Even though I’d been cruising, kayaking and exploring my way through the Antarctic peninsula for a few days, I still hadn’t actually set foot onto the Antarctic continent itself.
Though sailing to many of the islands on the outskirts of the Antarctic peninsula is certainly nothing to sneeze at, I really wanted to make it official and achieve a ‘continent landing’ – which is exactly what it sounds like – officially landing on the frozen continent!
On Day 6 of our expedition, I finally got my chance.
The wind completely backed off, and with such peaceful weather, it was with ease that our zodiacs arrived at Base Brown, an Argentinian research station.
It was the perfect place to finally jump up and down on my final continent, and jump up and down is exactly what I did!
When I think back to how I felt in those few first moments actually on Antarctica, I really struggle to find the words to describe it.
Snowflakes were gently fluttering onto my face, the snow felt crisp and crunchy beneath my feet, the water was as still as a statue, my smile was so wide that my cheeks had really begun to ache and an overwhelming sense of accomplishment washed over me.
There are a lot of things I have done in my life that I am proud of.
I have brought (at least) a few hundred babies into the world. I was so determined to travel that I worked three jobs whilst studying full time at university. I was the first person in my immediate family to finish university. Also, this one time, I successfully built a piece of IKEA furniture all by myself.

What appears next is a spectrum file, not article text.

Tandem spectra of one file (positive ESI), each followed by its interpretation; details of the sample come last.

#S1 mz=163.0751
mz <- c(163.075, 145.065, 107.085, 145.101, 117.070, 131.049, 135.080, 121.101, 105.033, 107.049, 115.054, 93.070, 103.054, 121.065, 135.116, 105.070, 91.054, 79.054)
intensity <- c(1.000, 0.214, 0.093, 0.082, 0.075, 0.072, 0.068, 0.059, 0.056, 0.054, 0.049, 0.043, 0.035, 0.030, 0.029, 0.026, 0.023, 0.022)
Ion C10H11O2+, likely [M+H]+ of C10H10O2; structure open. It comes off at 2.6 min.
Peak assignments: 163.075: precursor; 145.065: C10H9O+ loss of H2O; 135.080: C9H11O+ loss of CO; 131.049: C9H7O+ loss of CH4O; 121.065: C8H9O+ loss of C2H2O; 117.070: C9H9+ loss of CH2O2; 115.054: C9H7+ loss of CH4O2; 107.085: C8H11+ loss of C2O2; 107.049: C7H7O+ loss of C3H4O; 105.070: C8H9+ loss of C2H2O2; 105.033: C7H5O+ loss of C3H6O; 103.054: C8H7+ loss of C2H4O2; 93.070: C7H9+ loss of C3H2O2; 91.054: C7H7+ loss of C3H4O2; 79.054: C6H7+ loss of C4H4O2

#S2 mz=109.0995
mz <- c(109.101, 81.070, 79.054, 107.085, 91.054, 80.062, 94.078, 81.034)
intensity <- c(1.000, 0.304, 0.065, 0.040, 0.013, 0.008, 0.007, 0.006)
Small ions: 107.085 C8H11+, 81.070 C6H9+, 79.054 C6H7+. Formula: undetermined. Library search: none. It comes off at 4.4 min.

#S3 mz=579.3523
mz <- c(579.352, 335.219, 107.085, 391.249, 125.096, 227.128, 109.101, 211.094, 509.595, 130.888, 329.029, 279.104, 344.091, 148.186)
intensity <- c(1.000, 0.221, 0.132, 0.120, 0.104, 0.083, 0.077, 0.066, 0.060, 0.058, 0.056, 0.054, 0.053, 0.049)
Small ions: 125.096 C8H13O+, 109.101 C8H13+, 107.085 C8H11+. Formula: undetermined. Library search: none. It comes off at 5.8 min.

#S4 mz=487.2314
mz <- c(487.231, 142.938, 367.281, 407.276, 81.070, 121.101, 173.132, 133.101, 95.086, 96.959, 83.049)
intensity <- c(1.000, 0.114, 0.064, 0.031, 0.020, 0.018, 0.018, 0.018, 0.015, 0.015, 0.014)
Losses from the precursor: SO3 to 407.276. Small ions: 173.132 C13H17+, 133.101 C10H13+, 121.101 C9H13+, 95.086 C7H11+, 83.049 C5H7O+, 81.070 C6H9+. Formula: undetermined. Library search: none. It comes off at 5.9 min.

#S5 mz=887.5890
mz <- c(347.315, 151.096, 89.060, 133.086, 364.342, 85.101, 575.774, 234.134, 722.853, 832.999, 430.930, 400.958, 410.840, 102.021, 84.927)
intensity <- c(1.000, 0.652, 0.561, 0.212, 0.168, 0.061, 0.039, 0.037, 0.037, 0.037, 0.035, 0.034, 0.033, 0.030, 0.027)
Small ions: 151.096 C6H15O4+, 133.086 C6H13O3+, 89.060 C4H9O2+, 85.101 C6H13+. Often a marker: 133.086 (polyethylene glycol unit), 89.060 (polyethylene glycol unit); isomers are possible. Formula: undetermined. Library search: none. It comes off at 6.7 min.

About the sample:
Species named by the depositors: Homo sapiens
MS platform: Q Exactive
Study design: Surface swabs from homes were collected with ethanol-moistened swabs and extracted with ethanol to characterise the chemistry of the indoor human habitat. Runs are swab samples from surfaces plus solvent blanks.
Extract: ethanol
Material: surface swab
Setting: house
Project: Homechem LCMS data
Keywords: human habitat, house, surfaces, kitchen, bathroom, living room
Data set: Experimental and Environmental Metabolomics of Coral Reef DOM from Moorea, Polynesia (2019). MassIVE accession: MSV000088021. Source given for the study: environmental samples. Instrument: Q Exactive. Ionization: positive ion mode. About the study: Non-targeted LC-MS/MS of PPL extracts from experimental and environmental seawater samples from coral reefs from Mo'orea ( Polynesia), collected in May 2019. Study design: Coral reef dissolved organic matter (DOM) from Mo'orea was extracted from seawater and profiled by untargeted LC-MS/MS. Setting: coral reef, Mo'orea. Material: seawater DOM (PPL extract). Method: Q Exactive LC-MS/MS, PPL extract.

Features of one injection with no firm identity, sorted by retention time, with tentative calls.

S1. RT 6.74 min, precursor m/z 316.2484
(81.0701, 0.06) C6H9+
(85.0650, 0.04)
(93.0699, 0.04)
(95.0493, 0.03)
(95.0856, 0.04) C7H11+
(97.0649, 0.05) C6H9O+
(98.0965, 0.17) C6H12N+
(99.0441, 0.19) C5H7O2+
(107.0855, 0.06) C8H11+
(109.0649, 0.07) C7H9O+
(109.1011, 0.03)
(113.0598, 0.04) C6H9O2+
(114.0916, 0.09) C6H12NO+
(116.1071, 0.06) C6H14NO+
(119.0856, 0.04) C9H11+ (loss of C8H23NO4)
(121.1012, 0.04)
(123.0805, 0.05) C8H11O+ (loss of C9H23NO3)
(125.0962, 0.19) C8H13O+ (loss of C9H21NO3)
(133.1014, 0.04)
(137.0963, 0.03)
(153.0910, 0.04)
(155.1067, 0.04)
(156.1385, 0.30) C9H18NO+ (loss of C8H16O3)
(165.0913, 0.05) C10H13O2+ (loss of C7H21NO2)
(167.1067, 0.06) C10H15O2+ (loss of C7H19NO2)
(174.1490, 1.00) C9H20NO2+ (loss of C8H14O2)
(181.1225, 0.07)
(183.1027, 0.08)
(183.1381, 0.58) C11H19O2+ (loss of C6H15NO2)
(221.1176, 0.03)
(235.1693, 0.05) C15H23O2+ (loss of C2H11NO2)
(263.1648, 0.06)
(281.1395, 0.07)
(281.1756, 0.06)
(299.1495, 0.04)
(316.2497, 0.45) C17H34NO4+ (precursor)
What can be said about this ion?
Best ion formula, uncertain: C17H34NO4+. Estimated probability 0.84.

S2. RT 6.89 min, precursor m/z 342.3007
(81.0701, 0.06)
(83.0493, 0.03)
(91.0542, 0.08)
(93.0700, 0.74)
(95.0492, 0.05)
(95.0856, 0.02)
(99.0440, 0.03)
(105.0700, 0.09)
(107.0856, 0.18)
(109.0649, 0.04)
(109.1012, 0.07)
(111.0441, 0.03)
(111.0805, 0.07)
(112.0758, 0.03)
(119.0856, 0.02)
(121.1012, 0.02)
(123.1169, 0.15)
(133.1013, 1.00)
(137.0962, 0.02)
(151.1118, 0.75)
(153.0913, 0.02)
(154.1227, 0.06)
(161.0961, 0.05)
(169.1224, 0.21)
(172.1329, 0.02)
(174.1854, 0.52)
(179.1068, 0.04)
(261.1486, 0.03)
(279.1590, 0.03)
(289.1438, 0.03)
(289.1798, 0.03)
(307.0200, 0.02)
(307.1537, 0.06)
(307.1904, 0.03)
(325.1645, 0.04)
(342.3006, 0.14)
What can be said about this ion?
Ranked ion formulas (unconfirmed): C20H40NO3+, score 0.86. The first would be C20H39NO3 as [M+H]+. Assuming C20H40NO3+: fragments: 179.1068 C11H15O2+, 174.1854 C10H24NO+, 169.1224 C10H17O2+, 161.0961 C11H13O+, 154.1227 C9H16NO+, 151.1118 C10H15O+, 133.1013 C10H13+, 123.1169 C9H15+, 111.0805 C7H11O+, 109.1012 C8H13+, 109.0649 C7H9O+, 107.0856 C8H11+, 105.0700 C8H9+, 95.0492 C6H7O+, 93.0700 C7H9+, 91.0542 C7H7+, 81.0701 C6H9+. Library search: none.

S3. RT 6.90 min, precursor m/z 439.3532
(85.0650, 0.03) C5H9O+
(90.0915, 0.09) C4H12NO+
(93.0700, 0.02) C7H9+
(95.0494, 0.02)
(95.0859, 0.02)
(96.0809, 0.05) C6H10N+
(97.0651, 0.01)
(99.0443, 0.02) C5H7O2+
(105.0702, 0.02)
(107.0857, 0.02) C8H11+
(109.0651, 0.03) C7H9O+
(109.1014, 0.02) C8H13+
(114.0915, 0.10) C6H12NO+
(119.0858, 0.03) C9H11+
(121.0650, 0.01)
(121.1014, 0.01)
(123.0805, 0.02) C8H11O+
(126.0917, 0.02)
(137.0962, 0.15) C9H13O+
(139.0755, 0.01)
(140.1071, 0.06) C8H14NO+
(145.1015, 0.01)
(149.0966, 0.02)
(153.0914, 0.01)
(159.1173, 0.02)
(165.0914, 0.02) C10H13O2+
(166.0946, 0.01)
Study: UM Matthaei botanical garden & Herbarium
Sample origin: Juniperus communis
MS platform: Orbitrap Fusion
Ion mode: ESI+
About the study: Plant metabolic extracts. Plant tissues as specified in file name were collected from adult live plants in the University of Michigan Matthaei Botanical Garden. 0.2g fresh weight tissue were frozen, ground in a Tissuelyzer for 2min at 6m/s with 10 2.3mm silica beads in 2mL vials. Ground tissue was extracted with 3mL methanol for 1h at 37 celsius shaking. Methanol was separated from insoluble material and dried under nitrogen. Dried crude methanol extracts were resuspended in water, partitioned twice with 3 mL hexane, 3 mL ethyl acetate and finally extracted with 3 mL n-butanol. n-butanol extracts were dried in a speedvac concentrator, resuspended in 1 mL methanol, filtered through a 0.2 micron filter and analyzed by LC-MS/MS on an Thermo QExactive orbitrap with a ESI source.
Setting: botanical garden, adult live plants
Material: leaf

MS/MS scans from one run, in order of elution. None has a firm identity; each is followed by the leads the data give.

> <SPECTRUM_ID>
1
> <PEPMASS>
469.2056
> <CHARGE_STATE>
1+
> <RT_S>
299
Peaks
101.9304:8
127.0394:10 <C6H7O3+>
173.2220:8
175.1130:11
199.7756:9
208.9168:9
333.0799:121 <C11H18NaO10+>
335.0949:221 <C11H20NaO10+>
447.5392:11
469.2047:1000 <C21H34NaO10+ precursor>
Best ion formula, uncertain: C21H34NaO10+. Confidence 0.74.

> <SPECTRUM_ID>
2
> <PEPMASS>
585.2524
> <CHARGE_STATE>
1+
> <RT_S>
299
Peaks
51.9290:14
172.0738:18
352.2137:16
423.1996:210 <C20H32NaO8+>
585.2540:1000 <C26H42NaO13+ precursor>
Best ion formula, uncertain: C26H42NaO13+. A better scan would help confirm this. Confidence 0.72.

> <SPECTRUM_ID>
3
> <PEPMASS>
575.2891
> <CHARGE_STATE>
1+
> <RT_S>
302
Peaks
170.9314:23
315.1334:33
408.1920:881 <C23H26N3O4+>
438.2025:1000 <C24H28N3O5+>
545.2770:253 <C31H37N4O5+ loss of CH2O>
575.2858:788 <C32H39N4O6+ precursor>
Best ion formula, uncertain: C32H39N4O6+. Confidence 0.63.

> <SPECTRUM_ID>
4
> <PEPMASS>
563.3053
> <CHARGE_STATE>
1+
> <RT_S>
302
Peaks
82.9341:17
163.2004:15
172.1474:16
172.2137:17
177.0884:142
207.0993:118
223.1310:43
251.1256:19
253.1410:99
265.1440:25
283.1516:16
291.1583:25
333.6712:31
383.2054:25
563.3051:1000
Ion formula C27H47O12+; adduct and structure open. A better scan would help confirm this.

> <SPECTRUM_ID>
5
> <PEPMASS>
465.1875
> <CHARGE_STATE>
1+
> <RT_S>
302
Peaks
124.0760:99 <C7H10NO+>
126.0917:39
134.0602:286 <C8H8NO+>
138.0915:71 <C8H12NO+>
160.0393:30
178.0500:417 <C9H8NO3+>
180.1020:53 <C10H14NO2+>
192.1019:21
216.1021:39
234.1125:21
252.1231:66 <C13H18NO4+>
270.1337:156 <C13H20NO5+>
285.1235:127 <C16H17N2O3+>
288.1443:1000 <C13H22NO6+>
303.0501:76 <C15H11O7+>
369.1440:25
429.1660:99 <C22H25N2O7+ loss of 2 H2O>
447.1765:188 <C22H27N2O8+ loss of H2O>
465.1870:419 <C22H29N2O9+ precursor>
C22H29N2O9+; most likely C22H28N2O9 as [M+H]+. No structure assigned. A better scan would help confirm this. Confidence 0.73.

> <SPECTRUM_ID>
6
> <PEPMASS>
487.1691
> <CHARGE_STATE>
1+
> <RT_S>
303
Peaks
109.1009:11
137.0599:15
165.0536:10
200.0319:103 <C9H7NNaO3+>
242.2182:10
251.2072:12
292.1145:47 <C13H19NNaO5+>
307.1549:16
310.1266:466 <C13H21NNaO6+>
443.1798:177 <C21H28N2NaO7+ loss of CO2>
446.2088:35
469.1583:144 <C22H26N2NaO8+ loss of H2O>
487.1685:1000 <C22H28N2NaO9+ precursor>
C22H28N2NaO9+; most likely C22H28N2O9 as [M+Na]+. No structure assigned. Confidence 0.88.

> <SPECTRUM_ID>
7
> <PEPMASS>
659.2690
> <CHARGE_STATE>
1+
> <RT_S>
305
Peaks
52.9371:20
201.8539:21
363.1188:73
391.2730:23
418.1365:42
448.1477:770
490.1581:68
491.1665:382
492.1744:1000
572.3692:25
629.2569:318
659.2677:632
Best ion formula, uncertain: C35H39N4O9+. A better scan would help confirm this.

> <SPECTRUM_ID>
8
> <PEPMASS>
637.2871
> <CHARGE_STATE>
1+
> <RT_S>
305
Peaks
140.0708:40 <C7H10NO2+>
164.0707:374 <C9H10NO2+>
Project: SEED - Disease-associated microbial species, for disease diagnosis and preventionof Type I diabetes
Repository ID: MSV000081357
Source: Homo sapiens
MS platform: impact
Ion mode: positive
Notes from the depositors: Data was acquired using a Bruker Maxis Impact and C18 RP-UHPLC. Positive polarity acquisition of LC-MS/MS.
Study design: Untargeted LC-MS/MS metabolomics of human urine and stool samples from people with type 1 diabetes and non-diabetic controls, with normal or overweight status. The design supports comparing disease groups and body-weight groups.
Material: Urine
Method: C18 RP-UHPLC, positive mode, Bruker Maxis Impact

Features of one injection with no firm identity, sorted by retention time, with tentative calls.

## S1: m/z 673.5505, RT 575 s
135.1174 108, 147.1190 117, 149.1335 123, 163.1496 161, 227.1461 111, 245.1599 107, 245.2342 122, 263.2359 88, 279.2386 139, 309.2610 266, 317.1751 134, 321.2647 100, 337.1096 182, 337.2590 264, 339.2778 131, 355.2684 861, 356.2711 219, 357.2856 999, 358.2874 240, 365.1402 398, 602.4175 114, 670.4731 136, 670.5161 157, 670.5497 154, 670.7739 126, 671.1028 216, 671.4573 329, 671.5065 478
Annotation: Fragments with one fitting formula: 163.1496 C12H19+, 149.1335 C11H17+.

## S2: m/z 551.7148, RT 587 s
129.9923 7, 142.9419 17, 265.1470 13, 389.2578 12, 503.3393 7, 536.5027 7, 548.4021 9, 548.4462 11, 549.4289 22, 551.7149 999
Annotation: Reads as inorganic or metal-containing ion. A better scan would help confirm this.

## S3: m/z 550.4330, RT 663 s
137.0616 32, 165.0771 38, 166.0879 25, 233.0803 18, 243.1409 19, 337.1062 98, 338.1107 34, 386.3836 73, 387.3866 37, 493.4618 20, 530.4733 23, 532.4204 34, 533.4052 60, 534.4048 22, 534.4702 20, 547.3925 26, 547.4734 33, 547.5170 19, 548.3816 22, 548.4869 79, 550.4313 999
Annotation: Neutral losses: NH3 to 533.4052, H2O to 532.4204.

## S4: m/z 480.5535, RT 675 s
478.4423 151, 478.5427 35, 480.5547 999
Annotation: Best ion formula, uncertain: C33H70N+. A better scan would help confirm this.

But the thing I have done that makes me proudest?
At just 24 years old I had successfully made it to every single freaking continent on planet earth!
Plus, as if achieving such an awesome feat wasn’t already enough; as an added bonus, Base Brown was stupidly pretty to look at!
I could not have asked for a more perfect and picturesque place to dance around on my seventh continent.
Located in the aptly named Paradise Harbour, Base Brown dates all the way back to the early 1950s, but has only been functional intermittently over the years.
Of all the many things that caused this base to be temporarily closed, the most hilarious would have to be the story from 1984. In April, the then doctor of Base Brown was ordered to stay on base over winter – something he wasn’t particularly happy about.
He displayed his dissatisfaction with the order by burning the base to the ground on April 12th, before being rescued and moved to United States’s Palmer Station.
Unsurprisingly, after being rebuilt, the base was demoted to ‘summer only’ status.